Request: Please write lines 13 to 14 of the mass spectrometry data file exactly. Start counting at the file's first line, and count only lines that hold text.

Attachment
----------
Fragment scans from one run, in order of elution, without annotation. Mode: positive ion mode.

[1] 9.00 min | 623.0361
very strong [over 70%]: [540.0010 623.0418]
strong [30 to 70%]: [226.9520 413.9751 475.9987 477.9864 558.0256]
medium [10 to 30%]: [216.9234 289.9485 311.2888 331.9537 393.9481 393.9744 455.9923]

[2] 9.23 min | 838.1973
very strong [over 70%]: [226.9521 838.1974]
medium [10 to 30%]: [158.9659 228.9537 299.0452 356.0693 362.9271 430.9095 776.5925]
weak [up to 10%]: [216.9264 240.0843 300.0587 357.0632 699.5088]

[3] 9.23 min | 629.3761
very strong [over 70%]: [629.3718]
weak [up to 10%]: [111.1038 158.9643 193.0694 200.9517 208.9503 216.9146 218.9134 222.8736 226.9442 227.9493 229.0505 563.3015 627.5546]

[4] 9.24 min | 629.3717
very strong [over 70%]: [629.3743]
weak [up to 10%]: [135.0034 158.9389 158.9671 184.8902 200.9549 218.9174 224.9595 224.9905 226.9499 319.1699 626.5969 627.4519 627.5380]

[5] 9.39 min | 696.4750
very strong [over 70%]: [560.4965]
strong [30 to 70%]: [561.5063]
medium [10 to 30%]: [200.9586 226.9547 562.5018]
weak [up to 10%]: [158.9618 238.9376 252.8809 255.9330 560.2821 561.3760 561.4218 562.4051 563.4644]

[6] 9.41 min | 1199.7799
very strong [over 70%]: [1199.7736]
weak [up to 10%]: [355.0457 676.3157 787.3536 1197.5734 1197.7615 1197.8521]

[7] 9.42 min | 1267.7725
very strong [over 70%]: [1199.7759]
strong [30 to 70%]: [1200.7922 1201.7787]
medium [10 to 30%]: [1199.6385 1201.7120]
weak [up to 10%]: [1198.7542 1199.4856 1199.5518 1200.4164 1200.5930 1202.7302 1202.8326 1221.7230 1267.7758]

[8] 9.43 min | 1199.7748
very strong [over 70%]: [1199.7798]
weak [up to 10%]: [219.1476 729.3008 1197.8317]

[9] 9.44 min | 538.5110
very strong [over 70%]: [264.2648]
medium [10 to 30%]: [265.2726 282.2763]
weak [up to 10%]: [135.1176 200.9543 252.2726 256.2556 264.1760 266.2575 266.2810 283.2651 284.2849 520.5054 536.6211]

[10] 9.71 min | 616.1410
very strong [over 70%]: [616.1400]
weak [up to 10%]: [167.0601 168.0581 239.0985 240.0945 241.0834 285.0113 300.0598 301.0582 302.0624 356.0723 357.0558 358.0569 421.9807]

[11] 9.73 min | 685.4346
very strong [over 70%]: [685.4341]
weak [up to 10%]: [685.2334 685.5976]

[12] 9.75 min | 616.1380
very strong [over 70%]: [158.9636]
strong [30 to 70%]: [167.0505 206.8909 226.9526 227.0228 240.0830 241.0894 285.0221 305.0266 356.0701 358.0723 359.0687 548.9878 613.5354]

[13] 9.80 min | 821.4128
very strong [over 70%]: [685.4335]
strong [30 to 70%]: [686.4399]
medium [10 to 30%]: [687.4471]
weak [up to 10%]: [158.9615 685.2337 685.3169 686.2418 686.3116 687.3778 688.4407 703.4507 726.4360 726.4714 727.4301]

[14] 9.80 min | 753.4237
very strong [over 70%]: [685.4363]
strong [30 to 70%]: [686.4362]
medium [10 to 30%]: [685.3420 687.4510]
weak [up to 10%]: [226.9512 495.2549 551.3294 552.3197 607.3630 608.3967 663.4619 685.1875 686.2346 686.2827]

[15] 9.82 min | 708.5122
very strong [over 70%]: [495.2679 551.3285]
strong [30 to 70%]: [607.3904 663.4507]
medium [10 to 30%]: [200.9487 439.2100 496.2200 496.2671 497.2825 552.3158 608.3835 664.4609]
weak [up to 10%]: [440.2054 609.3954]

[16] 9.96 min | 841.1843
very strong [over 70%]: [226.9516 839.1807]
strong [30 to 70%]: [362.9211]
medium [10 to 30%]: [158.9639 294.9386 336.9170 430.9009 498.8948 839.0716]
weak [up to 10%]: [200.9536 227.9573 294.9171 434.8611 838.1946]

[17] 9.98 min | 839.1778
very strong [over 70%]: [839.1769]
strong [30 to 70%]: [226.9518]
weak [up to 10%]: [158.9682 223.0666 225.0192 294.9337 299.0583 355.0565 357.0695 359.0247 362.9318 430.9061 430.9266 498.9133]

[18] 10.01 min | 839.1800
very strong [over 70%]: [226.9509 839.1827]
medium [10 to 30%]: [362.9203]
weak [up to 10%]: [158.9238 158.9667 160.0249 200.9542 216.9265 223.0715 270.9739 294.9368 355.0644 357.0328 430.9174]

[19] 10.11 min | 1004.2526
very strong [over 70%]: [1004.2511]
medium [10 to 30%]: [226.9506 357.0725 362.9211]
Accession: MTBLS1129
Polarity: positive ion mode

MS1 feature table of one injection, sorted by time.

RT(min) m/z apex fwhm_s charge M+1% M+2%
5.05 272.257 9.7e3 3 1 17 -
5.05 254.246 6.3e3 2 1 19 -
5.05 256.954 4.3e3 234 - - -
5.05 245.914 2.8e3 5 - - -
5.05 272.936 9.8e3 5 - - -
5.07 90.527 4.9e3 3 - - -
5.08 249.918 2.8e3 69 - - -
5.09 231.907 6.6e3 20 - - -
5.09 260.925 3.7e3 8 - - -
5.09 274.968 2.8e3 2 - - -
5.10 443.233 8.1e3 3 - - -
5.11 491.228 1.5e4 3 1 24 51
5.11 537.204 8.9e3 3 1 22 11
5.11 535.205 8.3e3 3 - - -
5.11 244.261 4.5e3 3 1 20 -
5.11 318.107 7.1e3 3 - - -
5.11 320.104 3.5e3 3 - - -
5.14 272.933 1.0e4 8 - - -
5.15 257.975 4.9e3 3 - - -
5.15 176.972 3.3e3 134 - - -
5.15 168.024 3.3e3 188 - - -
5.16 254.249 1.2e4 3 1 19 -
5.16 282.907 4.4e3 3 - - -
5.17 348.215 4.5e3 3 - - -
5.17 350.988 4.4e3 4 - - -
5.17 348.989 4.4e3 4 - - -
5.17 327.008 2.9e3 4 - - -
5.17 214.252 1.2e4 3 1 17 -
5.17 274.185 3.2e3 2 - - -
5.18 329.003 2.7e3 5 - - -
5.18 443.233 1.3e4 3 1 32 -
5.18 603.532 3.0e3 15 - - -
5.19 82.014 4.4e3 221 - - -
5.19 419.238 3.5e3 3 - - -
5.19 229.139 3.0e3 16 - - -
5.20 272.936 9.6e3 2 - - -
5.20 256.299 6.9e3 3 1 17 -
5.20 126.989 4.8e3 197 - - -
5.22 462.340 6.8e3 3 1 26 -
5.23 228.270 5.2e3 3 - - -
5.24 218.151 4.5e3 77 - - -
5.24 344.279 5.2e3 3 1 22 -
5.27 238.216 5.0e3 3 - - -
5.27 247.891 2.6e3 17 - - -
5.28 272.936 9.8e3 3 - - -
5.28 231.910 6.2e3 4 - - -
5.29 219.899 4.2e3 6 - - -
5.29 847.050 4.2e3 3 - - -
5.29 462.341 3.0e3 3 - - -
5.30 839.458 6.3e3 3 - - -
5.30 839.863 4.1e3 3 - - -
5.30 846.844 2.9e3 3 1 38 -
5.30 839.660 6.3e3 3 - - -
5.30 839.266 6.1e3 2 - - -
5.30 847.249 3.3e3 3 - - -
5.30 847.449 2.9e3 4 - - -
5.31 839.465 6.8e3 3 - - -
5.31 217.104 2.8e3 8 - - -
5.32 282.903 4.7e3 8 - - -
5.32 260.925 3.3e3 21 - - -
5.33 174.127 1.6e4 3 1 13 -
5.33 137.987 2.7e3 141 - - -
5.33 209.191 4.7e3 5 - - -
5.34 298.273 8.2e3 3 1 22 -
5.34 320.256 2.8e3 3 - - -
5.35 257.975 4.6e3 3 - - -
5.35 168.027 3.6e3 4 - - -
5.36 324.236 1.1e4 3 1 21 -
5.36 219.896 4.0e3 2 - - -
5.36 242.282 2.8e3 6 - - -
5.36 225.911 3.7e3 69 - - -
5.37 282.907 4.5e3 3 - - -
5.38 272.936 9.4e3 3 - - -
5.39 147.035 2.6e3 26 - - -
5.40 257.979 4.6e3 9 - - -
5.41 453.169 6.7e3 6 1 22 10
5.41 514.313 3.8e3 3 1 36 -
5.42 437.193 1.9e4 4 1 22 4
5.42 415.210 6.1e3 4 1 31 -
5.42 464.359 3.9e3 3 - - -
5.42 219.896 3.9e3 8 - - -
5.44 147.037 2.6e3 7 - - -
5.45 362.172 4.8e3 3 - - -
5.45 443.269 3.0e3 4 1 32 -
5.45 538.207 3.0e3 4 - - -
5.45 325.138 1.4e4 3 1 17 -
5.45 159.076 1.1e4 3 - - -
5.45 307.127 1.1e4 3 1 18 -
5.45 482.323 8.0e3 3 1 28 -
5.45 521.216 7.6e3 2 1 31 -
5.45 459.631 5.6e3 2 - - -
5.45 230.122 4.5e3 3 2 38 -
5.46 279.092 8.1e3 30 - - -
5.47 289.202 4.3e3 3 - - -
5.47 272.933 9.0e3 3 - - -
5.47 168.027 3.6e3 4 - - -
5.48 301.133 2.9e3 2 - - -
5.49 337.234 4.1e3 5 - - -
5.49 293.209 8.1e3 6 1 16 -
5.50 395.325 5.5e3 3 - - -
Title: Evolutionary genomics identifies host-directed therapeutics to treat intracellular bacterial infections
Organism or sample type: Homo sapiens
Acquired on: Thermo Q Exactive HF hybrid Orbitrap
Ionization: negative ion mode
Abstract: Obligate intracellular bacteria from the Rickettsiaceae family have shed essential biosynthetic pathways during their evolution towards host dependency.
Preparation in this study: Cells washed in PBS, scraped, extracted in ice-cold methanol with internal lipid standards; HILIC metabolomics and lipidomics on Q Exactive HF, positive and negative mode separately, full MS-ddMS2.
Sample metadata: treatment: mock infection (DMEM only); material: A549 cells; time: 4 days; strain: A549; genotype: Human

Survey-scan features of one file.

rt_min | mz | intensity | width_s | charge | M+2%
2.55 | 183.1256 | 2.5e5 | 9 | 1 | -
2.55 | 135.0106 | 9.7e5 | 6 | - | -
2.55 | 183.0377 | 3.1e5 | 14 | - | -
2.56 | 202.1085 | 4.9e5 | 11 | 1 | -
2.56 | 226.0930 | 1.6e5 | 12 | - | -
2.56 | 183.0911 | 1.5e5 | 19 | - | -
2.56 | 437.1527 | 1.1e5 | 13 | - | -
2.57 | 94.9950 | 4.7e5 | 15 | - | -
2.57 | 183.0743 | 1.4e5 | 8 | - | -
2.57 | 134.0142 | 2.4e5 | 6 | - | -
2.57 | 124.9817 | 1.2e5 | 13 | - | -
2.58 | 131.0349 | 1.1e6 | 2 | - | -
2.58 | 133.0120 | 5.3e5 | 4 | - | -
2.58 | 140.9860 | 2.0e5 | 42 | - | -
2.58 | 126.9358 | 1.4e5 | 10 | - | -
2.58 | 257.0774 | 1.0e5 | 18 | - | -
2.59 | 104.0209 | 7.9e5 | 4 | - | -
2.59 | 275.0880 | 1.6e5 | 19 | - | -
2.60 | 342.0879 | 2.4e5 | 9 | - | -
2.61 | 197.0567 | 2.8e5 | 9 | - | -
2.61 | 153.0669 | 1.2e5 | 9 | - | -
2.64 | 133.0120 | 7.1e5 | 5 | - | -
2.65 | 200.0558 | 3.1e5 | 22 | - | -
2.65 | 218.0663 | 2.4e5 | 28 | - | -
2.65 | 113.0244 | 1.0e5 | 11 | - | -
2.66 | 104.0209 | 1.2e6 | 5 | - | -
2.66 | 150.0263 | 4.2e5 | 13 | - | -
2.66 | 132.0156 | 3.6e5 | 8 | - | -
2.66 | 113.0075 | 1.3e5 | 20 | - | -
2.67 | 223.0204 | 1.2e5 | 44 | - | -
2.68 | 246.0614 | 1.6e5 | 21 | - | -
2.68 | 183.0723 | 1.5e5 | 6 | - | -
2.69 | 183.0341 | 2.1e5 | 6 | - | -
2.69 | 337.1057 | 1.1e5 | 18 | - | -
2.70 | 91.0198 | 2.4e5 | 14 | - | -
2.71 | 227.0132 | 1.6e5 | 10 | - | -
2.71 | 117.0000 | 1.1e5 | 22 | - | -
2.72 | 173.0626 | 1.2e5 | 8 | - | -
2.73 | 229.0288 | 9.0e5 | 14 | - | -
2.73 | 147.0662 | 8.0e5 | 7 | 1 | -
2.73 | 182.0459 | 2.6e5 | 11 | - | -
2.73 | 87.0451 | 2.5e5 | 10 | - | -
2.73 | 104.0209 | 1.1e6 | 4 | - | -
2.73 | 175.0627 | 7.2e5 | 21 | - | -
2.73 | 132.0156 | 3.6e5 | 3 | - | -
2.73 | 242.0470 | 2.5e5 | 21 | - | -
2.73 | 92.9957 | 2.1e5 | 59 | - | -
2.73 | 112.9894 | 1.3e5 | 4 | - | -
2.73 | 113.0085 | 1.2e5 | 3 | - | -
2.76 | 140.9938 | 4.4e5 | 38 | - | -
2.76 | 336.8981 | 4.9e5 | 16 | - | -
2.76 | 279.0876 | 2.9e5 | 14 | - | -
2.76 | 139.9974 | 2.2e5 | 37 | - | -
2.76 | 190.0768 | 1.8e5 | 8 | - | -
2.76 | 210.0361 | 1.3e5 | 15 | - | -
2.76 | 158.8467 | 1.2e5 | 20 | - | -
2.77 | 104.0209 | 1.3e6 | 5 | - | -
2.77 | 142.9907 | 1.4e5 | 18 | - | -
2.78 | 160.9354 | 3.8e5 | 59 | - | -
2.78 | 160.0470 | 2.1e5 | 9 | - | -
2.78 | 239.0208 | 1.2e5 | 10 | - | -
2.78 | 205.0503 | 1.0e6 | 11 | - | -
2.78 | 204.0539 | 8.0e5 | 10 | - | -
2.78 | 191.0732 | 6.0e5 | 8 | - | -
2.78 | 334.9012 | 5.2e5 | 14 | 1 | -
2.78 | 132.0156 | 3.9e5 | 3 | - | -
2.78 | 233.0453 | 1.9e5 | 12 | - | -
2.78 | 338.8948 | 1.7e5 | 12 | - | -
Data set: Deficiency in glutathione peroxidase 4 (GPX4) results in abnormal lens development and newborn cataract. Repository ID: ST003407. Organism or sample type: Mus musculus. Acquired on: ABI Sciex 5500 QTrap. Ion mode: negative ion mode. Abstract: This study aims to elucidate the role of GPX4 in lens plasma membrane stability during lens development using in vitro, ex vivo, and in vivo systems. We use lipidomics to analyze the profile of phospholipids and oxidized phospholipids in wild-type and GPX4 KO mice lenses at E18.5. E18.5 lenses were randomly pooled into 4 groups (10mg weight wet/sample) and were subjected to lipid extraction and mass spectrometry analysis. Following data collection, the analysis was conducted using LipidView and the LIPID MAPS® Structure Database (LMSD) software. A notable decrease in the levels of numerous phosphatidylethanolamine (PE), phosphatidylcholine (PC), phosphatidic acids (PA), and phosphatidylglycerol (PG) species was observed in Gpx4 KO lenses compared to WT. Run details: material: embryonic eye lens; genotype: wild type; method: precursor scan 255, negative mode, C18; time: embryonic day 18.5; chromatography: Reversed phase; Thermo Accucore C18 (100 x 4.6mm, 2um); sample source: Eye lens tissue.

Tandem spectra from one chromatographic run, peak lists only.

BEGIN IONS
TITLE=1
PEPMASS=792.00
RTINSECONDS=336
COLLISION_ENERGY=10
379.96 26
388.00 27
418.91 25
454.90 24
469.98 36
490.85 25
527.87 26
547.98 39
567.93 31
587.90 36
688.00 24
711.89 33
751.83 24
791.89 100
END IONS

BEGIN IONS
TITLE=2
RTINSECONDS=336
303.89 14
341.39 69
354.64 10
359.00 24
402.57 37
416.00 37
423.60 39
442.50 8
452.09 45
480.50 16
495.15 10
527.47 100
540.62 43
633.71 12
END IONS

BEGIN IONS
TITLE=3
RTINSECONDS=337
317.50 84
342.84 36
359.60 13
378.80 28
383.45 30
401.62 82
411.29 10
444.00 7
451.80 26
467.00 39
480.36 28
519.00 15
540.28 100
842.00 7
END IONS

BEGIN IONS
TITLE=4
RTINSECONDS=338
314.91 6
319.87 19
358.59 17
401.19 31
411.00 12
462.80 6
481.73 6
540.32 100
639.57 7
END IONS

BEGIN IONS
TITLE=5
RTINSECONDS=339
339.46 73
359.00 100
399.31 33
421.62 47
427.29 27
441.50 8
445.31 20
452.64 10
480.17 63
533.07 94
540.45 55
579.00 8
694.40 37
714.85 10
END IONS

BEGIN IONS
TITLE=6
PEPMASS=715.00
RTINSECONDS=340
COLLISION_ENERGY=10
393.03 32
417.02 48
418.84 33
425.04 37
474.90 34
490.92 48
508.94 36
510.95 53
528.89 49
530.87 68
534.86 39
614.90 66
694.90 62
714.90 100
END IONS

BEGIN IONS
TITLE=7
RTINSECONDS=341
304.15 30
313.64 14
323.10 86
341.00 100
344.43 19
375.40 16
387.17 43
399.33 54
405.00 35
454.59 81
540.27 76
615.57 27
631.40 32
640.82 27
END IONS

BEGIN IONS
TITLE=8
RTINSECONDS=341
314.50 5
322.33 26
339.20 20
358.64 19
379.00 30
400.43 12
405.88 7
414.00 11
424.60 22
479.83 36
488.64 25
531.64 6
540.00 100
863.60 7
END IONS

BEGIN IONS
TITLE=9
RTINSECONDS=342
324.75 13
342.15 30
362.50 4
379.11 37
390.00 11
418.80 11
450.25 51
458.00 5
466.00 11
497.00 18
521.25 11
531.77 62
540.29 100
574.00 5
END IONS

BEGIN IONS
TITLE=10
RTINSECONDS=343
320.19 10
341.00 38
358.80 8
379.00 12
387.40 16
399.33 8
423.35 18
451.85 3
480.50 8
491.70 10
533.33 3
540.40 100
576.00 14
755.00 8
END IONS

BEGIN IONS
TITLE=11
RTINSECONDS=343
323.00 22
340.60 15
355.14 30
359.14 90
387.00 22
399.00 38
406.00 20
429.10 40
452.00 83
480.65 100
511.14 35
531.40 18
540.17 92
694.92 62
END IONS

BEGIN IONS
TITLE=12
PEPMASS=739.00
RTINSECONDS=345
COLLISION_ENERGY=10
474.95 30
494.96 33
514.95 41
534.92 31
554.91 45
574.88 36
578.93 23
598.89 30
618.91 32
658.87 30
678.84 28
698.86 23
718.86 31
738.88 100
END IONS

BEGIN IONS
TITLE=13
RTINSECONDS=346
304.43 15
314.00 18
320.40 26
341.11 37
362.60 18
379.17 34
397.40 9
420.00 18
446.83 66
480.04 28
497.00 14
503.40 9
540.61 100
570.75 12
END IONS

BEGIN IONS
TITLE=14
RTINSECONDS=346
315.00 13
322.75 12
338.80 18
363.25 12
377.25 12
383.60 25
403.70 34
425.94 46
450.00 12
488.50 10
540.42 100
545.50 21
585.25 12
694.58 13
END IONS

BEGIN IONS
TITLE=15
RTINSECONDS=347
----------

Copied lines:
[4] 9.24 min | 629.3717
very strong [over 70%]: [629.3743]